Starting afresh

Have you ever asked yourself why you do something?

I did something today that I've been putting off for quite some time: I restarted my novel. I've known for quite some time that something wasn't right, and that I was going to have to scrap what I'd done so far, but I didn't know why. About a month ago, it came to me. My error was not in the characterization or my choice of plot, but in how the story was being told.It was to my horror when I realized that I was stuck because I'd chosen the wrong point of view. It's intended to be a character study of one woman, and in my plunging into the writing, I thought it best that I write from her point of view.

I did it without thinking, and it didn't take me long to realize that something was wrong. The story needed to come from an impersonal, omniscient narrator—not the character herself, because although she thinks she understands her motives, she doesn't. (Not to mention that she certainly doesn't understand the motives of the people she surrounds herself with. Love them she does, but love and understanding are not the same.)

I don't understand what it is about this particular storyline that has grabbed me so. Every time I try to write, I find myself doubting my choice. It seems so … ordinary. So commonplace. Almost too simple: really only three characters, and how their pasts—and their perception of their pasts—have shaped their present life and will (or perhaps won't) shape their future. How they can't forgive themselves for wanting what they want, and how they unintentionally punish themselves for denying themselves (and, alternately, pursuing) what they really want out of life.

I kept myself from writing for so many years because I felt I had nothing new to contribute—after all, why write something if it's been written before? I've had a tendency to break down storytelling into mythical, descending triads of worth:

  • new stories told in new ways
  • new stories told in old ways—or old stories told in new ways
  • old stories told in old ways

I wanted the first one: a new story, a new way of telling it. As I realized that what I had was not a "new" story, but instead one that has been explored in many ways, I clung to the hopes that perhaps it would be told in a new, compelling fashion. Perhaps that would make me accept its worth and begin to write it.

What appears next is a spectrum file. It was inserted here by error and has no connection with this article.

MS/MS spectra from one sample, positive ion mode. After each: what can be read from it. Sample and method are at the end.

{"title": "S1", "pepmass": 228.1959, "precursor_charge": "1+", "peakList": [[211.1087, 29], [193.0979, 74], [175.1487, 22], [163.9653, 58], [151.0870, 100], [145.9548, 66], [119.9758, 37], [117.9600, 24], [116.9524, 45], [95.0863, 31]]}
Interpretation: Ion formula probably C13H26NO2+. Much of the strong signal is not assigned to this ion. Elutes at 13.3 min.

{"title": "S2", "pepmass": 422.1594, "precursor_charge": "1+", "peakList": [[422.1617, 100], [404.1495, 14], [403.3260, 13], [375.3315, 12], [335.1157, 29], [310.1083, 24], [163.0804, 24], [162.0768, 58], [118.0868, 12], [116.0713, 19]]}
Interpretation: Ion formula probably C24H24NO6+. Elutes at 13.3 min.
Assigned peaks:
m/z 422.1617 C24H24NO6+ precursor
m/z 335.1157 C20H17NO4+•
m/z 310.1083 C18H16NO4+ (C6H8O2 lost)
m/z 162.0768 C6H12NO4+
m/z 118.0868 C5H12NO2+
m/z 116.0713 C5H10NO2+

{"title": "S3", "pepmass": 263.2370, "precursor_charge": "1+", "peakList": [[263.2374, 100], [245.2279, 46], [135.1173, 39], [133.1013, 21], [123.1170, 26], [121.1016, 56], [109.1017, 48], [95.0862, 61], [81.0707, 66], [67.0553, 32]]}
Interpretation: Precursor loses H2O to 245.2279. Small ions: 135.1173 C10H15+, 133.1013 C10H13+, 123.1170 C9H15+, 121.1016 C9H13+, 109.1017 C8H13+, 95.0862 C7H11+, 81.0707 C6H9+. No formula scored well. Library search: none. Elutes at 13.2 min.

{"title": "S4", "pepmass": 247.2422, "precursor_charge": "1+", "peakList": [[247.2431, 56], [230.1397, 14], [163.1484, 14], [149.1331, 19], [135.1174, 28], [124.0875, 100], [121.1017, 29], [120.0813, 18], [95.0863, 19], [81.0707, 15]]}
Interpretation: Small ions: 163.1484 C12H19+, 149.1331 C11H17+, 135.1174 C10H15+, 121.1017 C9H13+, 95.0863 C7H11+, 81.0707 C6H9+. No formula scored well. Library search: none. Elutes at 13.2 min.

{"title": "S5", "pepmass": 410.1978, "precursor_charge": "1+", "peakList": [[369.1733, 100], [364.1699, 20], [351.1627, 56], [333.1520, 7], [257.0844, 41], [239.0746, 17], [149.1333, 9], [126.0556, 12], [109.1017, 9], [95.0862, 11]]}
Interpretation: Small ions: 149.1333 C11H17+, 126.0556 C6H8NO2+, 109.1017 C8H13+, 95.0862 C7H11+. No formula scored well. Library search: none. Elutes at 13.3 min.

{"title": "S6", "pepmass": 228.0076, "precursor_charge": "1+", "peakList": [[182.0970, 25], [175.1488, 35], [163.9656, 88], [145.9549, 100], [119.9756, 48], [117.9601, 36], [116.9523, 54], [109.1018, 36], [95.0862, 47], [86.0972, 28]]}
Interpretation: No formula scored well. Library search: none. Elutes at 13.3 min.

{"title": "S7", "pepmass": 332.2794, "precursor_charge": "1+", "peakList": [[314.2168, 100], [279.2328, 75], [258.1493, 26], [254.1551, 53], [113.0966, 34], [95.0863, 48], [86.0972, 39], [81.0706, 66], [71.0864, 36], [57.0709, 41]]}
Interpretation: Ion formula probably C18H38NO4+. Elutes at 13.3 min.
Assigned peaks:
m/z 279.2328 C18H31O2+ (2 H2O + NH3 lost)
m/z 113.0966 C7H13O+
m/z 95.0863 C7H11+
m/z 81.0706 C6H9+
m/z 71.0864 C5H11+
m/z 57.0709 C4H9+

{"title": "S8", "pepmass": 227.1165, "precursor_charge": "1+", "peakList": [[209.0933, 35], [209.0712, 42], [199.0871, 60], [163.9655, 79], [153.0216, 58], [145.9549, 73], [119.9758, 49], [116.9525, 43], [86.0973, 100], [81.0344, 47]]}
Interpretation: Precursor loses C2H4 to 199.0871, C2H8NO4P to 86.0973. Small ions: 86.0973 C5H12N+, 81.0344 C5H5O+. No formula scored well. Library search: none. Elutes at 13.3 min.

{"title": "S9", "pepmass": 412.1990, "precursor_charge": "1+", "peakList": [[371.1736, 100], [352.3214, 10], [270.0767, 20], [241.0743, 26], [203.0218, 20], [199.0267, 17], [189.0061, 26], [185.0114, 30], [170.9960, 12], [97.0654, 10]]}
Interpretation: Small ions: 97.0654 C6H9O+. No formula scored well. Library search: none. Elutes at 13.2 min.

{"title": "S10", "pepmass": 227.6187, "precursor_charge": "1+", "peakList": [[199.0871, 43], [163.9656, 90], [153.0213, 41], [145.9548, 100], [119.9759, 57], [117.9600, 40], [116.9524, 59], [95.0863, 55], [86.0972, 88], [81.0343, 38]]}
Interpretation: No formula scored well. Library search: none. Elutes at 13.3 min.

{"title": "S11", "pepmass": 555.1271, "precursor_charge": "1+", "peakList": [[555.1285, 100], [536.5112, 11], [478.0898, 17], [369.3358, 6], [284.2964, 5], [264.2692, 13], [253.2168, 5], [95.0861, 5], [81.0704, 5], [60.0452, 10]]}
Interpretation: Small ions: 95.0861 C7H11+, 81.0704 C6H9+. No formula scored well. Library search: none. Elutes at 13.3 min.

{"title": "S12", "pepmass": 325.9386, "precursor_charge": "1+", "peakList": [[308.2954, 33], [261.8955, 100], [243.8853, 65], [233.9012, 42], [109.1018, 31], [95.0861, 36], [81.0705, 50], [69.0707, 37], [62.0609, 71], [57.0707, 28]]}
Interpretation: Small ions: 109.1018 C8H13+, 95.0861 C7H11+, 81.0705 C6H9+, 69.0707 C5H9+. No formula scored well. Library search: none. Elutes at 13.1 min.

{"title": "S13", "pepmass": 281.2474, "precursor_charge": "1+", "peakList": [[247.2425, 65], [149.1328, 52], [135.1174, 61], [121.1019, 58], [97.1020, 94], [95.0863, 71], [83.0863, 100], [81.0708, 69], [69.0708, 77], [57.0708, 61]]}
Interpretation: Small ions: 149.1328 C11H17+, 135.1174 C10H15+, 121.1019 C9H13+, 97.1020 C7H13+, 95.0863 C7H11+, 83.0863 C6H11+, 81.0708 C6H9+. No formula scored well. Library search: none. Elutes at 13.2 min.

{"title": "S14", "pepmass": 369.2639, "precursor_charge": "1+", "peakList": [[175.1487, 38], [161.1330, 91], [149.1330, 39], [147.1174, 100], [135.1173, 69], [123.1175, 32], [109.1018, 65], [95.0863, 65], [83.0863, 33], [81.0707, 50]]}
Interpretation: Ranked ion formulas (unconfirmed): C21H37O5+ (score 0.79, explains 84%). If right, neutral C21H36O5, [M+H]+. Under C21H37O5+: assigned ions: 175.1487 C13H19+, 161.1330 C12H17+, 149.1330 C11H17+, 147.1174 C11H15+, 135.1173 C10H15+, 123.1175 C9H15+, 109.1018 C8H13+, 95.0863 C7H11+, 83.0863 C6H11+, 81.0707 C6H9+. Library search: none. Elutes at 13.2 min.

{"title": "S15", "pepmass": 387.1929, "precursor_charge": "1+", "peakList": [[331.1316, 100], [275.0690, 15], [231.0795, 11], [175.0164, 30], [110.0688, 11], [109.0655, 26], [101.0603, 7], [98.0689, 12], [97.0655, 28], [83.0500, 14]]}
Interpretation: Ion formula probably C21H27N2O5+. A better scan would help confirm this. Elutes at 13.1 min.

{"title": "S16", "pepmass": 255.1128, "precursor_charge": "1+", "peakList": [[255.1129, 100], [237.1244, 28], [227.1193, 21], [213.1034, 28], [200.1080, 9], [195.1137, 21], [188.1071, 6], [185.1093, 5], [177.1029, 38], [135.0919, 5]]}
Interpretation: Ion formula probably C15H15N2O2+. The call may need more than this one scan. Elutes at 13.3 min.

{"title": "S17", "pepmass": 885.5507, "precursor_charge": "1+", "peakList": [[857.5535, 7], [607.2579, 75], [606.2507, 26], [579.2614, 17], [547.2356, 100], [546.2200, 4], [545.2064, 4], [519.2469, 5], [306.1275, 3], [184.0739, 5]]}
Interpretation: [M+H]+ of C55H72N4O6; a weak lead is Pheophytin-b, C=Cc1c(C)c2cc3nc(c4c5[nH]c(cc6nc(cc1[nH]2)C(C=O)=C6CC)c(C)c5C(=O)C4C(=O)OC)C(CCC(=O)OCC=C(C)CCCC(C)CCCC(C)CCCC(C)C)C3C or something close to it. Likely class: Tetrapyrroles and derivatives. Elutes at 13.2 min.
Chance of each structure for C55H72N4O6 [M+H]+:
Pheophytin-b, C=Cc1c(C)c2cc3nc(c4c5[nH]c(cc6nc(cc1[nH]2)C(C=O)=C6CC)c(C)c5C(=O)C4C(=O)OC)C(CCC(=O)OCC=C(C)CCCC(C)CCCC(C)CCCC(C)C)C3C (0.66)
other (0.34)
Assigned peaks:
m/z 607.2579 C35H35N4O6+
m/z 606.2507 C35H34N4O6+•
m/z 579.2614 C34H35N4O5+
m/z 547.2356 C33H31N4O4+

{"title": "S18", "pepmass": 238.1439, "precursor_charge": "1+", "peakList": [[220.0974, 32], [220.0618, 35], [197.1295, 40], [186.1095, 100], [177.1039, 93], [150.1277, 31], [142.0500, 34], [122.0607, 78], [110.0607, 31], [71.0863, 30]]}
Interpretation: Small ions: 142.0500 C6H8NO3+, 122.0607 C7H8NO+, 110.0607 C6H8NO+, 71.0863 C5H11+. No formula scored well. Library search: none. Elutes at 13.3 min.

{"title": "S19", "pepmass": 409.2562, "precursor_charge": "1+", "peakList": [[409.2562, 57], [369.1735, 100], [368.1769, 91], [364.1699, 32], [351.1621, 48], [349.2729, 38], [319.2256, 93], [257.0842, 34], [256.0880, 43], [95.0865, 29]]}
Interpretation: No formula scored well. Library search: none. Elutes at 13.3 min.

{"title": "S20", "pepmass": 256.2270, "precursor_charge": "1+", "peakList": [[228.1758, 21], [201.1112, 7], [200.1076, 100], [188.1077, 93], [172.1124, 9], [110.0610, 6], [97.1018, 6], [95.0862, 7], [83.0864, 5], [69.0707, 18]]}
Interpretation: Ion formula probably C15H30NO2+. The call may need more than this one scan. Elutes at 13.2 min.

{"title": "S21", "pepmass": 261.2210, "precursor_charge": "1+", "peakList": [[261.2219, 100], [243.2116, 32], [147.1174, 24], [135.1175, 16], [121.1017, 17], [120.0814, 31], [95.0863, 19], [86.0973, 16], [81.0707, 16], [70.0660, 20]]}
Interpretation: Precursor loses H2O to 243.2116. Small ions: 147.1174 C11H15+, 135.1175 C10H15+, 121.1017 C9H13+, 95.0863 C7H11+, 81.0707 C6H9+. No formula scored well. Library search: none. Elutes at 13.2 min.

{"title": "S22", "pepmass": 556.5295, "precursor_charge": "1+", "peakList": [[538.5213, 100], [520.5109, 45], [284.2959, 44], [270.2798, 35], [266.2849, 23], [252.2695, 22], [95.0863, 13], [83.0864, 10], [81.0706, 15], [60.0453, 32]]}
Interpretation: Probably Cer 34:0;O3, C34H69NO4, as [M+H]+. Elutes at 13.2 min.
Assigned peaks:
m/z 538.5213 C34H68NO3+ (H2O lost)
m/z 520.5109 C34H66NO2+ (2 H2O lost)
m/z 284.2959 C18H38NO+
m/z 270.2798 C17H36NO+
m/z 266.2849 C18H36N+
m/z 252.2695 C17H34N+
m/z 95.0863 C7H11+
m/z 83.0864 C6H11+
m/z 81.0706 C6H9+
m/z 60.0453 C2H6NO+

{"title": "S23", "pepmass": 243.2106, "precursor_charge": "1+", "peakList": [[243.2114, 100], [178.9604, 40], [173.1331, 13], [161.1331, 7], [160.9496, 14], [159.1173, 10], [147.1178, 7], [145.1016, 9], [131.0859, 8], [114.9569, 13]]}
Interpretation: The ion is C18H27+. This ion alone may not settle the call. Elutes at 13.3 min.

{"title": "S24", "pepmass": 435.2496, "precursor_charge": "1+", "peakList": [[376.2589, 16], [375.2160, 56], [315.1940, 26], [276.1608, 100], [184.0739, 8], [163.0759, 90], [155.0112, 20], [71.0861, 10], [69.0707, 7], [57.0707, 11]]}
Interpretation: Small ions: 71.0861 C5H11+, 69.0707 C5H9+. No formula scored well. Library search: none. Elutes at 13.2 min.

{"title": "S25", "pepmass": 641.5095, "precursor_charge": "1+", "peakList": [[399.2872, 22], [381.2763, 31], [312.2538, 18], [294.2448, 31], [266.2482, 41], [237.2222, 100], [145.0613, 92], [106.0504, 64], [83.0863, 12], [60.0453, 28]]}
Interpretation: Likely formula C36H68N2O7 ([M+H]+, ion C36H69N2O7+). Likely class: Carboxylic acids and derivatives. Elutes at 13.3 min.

Doubts have a way of insinuating themselves in your heart and lingering. Imagine what kind of doubt it would take to have a story, mostly formulated, in your head for nearly two years before even getting brave enough to try to sketch out a character study in a notebook. Not even coherent words—just notes.

Eventually I did start writing the character studies of the three people. They're in my house, rather deliberately scattered about, as if piling them together would create a critical mass that I wouldn't know how to deal with.

As a result, I find them all the damn time. Clean the guest bedroom, get reminded that J.'s grandmother was an immigrant, but I could never quite pin down where from. Tidy papers in the computer room and re-discover that, according to my notes, M. always resented being compared to the person she was named for.

So now it's been two years, and I'm back to nothing again. I deleted what I started before; I know now it's unsalvageable and needs to be thrown out. The storyline is still very valid, very workable, but I went about it all wrong. The germs of the idea, the storyline, are still in my head—they won't leave me.

Heaven knows I've tried to make them leave.

So what do I have at this point? Character studies. Names. A few sketched-out dates that I need to flesh out (the phrase "necessary evil" is an appropriate one). I need to work out family lines, and, in the end I need to accept that whether I like it or not, whether anyone ever reads it or not, this story is determined to be told.

Somewhere, buried in my character studies and scribbles and questions, is the truest, sanest quote that I think the character M. will ever say. She's trying to explain her motives, and why she seems to deliberately screw her life over every time she gets an ounce of free will. She looks at her friend and blurts out,

"I've always wanted to know why I do the things I do. I look at me in the mirror and I don't understand what I see, but I do know this: my eyes come back at me through the mirror, and I realize that I'm looking at the world with Jesus in my left eye and Judas in my right, and I think that maybe I'm not either. Maybe I'm both."

The working title: Judas' Right Eye.

all tags: